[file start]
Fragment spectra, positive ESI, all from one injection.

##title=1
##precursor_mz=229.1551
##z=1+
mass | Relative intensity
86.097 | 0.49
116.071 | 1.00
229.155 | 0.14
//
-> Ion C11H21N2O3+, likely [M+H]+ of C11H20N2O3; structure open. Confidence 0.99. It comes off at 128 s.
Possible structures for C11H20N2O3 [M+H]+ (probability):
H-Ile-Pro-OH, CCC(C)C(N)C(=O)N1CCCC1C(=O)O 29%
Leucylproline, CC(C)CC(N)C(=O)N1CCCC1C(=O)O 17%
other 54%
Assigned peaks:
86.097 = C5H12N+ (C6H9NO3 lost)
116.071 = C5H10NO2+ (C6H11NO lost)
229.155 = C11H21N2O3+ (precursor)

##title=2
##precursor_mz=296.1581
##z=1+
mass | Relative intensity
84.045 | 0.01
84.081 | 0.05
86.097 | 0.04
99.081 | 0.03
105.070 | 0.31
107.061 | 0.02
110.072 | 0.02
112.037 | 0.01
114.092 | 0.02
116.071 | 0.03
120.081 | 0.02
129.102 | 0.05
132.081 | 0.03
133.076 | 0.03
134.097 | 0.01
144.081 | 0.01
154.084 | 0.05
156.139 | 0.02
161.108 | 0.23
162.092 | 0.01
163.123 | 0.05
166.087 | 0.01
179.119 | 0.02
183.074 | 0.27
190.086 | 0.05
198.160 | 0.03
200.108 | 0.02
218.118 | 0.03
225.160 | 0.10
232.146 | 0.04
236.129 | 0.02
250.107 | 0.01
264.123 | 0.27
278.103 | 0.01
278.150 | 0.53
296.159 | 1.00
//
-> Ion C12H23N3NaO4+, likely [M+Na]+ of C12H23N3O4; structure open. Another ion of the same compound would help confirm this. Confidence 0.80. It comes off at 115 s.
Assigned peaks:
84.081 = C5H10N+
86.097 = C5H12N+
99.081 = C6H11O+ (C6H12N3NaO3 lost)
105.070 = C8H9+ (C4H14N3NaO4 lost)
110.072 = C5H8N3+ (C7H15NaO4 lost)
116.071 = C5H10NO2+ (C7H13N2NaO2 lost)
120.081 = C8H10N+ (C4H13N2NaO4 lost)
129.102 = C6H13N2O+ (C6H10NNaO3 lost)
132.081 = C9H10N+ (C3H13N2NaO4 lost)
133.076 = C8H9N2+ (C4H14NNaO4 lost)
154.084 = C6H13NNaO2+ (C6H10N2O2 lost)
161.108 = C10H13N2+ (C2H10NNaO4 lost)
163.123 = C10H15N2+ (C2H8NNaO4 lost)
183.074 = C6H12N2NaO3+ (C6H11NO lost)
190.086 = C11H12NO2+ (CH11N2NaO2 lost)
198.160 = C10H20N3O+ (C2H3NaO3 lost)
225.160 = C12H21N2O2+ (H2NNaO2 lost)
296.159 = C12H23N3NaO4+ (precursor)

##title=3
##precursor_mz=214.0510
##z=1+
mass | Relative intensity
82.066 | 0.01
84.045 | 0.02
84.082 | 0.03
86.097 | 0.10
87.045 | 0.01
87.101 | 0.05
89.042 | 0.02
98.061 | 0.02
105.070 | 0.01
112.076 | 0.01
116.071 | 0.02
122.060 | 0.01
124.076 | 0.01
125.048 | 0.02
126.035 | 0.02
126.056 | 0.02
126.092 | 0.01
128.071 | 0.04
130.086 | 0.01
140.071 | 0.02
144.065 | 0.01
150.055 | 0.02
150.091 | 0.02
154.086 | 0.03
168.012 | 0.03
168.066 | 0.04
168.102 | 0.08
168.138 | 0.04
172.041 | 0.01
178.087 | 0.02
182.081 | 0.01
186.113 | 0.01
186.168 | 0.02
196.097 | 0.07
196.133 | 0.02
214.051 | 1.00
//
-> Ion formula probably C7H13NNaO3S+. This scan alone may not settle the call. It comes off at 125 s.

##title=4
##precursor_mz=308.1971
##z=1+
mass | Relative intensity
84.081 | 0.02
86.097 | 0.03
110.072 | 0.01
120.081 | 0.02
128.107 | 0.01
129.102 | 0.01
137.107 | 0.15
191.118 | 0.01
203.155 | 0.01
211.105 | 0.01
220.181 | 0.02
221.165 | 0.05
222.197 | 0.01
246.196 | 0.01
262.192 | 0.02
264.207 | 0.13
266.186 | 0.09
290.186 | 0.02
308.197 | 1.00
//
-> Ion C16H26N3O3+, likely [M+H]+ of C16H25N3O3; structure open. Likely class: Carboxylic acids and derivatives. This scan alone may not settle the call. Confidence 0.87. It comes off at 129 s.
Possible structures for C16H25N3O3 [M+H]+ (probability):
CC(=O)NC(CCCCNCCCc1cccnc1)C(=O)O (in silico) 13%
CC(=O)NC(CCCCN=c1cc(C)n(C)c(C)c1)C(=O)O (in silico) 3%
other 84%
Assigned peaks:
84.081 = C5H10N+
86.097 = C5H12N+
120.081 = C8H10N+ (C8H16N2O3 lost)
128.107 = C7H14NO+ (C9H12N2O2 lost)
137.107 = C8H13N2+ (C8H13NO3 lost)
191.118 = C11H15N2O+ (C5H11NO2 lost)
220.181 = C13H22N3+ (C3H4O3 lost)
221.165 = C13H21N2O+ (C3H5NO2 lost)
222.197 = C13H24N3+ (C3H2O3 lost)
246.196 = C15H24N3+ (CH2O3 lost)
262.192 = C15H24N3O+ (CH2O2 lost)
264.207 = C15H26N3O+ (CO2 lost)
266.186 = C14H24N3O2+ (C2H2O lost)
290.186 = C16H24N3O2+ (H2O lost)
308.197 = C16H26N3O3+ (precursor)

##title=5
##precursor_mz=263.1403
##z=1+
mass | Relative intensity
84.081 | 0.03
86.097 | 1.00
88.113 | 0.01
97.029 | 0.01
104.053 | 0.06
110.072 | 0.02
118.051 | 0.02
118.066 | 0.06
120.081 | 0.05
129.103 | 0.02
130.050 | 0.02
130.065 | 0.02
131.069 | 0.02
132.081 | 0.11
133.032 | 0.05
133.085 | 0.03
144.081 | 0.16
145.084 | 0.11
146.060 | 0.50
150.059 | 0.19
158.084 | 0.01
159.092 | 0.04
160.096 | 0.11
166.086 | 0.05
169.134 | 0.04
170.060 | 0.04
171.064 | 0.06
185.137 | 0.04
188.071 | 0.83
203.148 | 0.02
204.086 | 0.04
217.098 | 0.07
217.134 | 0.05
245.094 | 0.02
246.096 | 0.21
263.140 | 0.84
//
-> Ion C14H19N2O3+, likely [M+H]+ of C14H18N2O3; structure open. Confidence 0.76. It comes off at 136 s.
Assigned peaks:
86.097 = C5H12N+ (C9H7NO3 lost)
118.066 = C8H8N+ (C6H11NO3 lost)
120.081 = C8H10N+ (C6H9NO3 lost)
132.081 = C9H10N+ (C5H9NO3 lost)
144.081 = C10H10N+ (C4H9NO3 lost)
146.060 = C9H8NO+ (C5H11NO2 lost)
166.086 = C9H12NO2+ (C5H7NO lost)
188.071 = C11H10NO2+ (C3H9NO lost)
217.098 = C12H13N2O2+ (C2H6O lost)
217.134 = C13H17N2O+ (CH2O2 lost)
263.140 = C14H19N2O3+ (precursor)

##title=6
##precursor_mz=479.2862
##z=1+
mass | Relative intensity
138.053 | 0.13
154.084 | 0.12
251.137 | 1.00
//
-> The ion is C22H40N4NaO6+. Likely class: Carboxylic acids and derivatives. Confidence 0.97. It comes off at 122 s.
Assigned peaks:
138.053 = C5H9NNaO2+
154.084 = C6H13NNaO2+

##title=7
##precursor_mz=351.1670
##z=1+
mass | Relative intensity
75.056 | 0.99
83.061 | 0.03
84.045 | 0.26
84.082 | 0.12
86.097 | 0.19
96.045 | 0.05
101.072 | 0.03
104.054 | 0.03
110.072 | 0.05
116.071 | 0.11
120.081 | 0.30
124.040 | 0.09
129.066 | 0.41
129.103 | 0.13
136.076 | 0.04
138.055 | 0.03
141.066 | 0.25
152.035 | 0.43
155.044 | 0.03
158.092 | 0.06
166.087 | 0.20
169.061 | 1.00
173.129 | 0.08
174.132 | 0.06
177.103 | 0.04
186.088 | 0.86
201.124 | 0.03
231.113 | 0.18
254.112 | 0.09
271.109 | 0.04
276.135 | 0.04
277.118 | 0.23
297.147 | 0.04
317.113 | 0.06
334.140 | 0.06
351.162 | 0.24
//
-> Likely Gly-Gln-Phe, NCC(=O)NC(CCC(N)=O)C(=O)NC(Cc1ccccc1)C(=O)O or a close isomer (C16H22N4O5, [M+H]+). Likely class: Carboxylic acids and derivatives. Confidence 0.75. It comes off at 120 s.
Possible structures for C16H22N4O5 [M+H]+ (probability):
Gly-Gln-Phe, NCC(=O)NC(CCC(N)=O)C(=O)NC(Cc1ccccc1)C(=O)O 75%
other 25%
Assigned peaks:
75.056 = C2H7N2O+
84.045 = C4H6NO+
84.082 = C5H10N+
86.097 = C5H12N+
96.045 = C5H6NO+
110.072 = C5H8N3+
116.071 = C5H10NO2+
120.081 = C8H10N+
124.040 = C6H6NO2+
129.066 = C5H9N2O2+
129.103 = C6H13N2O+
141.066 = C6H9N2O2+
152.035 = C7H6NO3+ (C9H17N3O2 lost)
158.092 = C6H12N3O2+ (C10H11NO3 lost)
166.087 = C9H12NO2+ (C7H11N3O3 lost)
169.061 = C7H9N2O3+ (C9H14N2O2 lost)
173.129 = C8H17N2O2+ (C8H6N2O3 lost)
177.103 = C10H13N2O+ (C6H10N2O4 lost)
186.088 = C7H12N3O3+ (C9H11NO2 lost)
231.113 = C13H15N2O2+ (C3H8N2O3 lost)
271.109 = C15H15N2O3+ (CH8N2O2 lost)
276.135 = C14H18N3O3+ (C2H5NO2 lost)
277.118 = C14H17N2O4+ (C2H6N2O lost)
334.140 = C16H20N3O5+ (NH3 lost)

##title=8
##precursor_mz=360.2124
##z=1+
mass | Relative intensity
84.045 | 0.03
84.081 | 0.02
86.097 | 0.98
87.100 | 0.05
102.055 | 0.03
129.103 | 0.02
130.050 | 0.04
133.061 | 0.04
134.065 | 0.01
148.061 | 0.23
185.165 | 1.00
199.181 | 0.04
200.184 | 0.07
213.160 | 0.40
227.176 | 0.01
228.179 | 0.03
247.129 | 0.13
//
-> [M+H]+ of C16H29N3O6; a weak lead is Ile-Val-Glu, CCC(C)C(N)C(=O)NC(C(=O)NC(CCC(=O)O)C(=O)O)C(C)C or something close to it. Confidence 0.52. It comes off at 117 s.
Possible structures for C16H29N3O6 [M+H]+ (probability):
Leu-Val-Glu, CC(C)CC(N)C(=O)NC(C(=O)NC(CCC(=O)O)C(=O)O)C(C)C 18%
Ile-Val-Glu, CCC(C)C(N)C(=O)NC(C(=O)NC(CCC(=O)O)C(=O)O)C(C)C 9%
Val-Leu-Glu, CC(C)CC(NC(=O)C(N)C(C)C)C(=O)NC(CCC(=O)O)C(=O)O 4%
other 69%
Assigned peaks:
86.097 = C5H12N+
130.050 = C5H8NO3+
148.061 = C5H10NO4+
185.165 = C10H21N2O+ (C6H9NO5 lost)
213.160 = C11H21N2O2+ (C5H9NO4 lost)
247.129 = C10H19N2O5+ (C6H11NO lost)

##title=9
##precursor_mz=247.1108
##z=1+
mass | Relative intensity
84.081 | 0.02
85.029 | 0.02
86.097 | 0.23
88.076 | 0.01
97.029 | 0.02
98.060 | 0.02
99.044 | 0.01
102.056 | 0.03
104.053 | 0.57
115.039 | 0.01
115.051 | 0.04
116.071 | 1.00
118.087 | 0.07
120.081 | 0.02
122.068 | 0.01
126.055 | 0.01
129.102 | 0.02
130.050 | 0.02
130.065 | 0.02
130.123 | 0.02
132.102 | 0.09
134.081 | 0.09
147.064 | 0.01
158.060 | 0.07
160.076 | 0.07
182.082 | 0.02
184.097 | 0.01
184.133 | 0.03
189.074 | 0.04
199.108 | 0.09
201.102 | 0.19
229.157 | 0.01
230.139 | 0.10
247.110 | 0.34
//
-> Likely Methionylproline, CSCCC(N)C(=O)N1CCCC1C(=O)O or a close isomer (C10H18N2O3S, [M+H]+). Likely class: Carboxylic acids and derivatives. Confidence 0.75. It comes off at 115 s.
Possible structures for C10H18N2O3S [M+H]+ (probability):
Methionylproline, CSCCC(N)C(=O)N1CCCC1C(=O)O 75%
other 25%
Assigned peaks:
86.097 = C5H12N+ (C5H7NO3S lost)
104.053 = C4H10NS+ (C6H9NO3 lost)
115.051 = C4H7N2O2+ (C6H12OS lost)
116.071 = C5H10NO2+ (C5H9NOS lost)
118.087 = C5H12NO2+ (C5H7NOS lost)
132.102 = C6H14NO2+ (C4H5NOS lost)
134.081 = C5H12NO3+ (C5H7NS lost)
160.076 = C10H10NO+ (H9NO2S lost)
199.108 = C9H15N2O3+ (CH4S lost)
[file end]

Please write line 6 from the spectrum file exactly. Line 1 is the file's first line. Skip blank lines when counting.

86.097 | 0.49